An Interview With General “Dog” Davis
Flight deck crew members prepare an MV-22 Osprey with Marine Medium Tiltrotor Squadron 266, 26th Marine Expeditionary Unit, for take off during flight operations aboard USS Kearsarge, April 23, 2010 (Credit: 26th MEU)
05/02/2011 – Recently, Second Line of Defense looked at the role of the ARG and the evolution of the ARG in the years ahead. A key point was that the newly empowered ARG with an Osprey, F-35B, and CH-53K helo would become a gamechanger. The flexibility of the ARG was laid out by the former 15th MEU commander, “Ozzie” Osborn. The evolving role of the ARG was discussed by Vince Martinez. The USMC planning for a newly configured ARG was discussed by Ed Timperlake. And the capabilities of the newly empowered ARG was introduced by Robbin Laird. We argued that “[the] force can of course secure an airfield for humanitarian airlift; the picket fence of the F-35s replace the AWACs and can guide coalition airpower into Libyan airspace to support agreed upon missions. The USAF does not need to move a large air operation into place to send combat air; the USN does not need to move a large aircraft carrier battle group into place to prepare to strike Libya.
What the newly equipped ARG does is provide a significant shaping function for the President. And this shaping function allows significant flexibility and, is in fact, a redefinition of the dichotomy between hard and soft power. The USN-USMC amphibious team can provide for a wide-range of options for the President simply by being offshore, with 5th generation aircraft capability on board which provides 360 situational awareness, deep visibility over the air and ground space, and carrying significant capability on board to empower a full spectrum force as needed.”
The evolution of the ARG and its impact on national security policy was discussed during a March 2011 interview with General “Dog” Davis. General Davis is currently the Commander of the 2nd Marine Aircraft Wing at Cherry Point, North Carolina. His last position was in the Pentagon as Deputy Assistant Commandant for Aviation. He has two sons, both currently serving in the USMC.
SLD: How would you describe the changes, which the new aircraft provide to enhance the capabilities of the ARG?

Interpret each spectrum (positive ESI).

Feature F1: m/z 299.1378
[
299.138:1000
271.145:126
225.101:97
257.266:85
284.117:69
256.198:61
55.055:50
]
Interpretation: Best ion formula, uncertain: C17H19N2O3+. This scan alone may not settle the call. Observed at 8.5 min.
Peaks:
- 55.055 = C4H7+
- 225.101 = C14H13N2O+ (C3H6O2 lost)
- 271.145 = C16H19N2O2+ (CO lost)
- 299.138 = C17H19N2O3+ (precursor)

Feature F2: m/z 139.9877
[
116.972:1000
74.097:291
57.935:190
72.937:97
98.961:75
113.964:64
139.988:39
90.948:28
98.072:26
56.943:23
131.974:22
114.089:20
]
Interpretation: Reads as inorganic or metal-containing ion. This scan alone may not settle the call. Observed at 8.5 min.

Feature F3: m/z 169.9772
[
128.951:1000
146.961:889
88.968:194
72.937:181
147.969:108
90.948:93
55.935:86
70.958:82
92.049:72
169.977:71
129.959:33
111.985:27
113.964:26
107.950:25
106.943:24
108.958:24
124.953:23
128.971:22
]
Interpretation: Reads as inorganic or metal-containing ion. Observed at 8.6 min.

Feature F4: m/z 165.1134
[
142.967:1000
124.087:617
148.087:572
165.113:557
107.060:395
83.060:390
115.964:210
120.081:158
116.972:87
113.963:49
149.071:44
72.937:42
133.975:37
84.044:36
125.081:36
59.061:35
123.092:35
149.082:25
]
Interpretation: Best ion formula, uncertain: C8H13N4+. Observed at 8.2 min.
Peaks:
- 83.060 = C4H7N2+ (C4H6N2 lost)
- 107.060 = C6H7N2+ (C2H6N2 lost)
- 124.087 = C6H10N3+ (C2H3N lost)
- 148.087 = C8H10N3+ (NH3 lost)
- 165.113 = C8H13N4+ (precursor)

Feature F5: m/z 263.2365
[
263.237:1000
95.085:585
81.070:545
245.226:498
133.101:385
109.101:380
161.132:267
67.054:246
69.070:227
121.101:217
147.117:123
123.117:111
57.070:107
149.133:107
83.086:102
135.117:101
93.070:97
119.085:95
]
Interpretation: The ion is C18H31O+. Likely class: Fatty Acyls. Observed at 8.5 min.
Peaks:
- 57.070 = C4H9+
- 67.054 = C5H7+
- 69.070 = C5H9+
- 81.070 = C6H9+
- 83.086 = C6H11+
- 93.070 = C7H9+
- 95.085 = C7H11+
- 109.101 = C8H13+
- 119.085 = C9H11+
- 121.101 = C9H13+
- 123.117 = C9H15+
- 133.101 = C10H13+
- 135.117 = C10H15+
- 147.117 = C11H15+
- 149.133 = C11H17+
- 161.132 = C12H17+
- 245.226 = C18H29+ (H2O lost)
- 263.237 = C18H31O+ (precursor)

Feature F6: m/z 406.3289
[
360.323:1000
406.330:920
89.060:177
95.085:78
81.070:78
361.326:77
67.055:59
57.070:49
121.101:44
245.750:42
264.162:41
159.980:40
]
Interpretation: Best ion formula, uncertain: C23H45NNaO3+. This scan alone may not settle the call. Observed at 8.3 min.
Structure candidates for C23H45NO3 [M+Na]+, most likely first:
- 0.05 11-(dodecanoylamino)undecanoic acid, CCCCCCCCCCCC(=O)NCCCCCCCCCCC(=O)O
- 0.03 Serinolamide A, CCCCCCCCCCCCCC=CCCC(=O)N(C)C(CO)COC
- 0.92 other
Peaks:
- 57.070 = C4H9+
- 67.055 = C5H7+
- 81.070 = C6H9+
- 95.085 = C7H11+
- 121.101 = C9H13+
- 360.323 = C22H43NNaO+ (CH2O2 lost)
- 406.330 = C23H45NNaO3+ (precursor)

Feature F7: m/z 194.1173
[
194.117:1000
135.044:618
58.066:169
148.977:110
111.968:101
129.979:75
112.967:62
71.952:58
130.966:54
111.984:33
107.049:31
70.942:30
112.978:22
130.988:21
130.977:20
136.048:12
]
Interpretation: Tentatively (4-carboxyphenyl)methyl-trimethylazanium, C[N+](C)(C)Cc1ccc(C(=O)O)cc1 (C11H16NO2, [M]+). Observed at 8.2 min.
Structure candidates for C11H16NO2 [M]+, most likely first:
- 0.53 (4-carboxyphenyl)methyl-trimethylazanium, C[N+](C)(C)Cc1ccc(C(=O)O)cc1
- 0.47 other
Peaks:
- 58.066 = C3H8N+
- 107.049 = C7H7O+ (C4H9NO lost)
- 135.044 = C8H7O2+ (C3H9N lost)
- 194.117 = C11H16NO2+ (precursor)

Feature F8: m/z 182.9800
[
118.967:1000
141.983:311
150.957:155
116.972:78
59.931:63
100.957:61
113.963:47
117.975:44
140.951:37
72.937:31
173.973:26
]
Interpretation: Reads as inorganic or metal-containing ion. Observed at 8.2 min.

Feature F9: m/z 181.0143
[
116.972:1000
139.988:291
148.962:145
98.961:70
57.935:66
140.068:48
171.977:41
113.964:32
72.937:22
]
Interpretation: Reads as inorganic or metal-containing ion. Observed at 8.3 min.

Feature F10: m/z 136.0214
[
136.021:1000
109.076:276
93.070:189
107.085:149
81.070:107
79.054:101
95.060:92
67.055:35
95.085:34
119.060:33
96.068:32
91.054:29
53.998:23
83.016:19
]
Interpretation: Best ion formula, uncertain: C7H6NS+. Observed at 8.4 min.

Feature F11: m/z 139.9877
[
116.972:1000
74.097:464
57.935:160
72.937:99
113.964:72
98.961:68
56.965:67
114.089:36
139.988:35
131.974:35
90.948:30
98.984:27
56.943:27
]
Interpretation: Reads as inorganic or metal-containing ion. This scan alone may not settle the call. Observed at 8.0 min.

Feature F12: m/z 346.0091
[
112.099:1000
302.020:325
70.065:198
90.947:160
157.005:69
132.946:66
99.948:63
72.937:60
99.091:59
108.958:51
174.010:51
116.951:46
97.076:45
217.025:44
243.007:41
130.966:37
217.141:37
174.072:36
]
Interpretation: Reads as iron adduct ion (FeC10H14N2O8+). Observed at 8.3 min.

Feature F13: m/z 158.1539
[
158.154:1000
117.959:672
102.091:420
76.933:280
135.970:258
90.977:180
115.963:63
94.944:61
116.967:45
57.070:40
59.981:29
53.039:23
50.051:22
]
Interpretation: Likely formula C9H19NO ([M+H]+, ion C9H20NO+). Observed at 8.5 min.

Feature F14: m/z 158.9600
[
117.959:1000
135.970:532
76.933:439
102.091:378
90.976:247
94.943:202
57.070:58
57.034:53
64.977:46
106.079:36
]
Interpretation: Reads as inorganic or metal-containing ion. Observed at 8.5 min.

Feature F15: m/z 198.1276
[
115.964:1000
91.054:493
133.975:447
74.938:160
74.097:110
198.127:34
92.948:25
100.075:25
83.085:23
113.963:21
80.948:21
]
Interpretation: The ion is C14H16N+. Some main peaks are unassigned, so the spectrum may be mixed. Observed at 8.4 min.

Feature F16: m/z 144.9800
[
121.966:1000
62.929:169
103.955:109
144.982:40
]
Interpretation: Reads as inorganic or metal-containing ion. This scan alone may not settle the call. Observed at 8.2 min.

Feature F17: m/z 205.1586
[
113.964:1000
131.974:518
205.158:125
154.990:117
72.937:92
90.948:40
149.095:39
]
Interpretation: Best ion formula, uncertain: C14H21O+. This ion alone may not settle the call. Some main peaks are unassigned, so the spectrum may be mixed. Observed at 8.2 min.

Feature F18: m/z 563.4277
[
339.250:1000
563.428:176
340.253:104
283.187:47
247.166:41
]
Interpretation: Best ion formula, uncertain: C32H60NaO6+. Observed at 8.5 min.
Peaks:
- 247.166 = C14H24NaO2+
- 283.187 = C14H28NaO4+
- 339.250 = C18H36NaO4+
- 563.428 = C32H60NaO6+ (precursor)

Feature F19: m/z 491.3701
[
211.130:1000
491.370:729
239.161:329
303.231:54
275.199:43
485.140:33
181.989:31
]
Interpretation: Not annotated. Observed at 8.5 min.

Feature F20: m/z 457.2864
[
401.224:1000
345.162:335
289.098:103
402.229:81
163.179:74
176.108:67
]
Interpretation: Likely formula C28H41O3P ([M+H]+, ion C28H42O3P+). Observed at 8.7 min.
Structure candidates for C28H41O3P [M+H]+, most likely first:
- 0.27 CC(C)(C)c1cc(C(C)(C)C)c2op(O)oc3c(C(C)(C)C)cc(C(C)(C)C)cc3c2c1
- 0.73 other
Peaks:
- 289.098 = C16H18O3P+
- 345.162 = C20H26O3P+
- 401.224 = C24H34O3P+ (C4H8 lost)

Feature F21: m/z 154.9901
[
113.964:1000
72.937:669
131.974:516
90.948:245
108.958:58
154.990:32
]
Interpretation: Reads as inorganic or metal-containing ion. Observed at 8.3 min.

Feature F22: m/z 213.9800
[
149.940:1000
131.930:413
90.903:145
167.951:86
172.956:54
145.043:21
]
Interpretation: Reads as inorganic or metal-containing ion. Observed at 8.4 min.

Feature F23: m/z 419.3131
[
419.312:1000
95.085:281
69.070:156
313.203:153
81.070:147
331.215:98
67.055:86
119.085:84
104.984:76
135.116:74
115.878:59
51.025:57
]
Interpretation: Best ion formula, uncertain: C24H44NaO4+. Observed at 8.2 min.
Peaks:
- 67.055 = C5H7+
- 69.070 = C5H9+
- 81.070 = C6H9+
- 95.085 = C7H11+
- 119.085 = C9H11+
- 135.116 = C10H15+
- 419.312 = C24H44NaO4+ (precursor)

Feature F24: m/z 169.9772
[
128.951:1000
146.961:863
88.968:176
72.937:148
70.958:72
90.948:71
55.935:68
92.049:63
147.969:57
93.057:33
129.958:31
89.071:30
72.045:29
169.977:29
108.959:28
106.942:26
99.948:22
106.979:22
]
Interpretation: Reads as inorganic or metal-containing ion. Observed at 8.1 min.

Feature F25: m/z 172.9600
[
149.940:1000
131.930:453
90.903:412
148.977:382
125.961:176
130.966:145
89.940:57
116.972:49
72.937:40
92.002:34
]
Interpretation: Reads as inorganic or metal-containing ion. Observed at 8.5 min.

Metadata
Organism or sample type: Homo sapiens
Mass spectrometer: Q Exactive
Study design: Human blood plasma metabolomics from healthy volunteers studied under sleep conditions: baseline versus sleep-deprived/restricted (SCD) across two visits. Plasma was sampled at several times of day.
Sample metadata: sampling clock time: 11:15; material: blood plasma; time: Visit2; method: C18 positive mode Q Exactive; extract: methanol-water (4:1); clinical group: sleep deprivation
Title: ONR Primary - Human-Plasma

General Davis: I would start with the impact of the Osprey. The range and speed of the Osprey create a whole different situation in terms of the radius of operational impact of the ARG. Let me give you an example of what I am talking about.
We are still scratching the surface in the art of the possible with MV-22s. From the deck of an amphibious ship they quadruple the ranges we have been able to fly from those decks at twice the speed we have been accustomed to in the past. The MV-22 changes all the equations in the Med, the Persian Gulf and will do the same when we start deploying that machine on our MEUs to the Pacific. For each of our MEUs, we tether 2 KC-130Js and send them overseas whenever the scenario calls for them.
Lately, they have been called for a lot. Add in a KC-130J, that can lift from a short or austere field and provide fuel for our MV-22s, AV-8s and CH-53Es, and we expand the “reach” of our MEUs exponentially. We took off last month ago with four V-22s and two C-130s, to practice a self deploy to Central America.
We are looking at trying to train with the Belize military, have our infantry use their Jungle Training Center, and wanted to check the profiles on a training mission. With the internal fuel load we had on the C-130s and what we had even without even fuel bladders in the V-22s, we could have topped them off once over Key West and flown all the way to Belize and landed in the Jungle Warfare Training Center, dropped off our Marines then binged out to the international airfield (or joined on the tanker for a top off and headed home). From North Carolina to Belize would have been about a five and a half hour flight.
What is really interesting is on this training mission, we took off with four v-22s, but one had a problem. It had to turn around after takeoff. We joined three with the tankers over New River and proceeded south. The fourth turned around, landed at New River, got another airplane, took off and joined us over Gainesville, Florida, and hit the tankers.
We were all doing about 200/210 miles an hour in behind the tankers going down there, and in this case, about 10,000 feet. This guy got another airplane, got it turned up, launched and caught us. You wouldn’t be able to do that in a conventional helo. I had never seen that before in my life. I thought that was pretty special. So if I launch off a ship off the coast of North Carolina, it’d been easy to get the Marines and all their gear for the Jungle Warfare Training Center over 700 miles away. That’s operational reach with potentially strategic impacts. We did another tanker mission a week later with 7 MV-22s flying non-stop from 29 Palms to New River in about 8 hours time at 17,000’.
SLD: How important will it be to get the larger ship, LPD 17, as the launch deck for the new aircraft?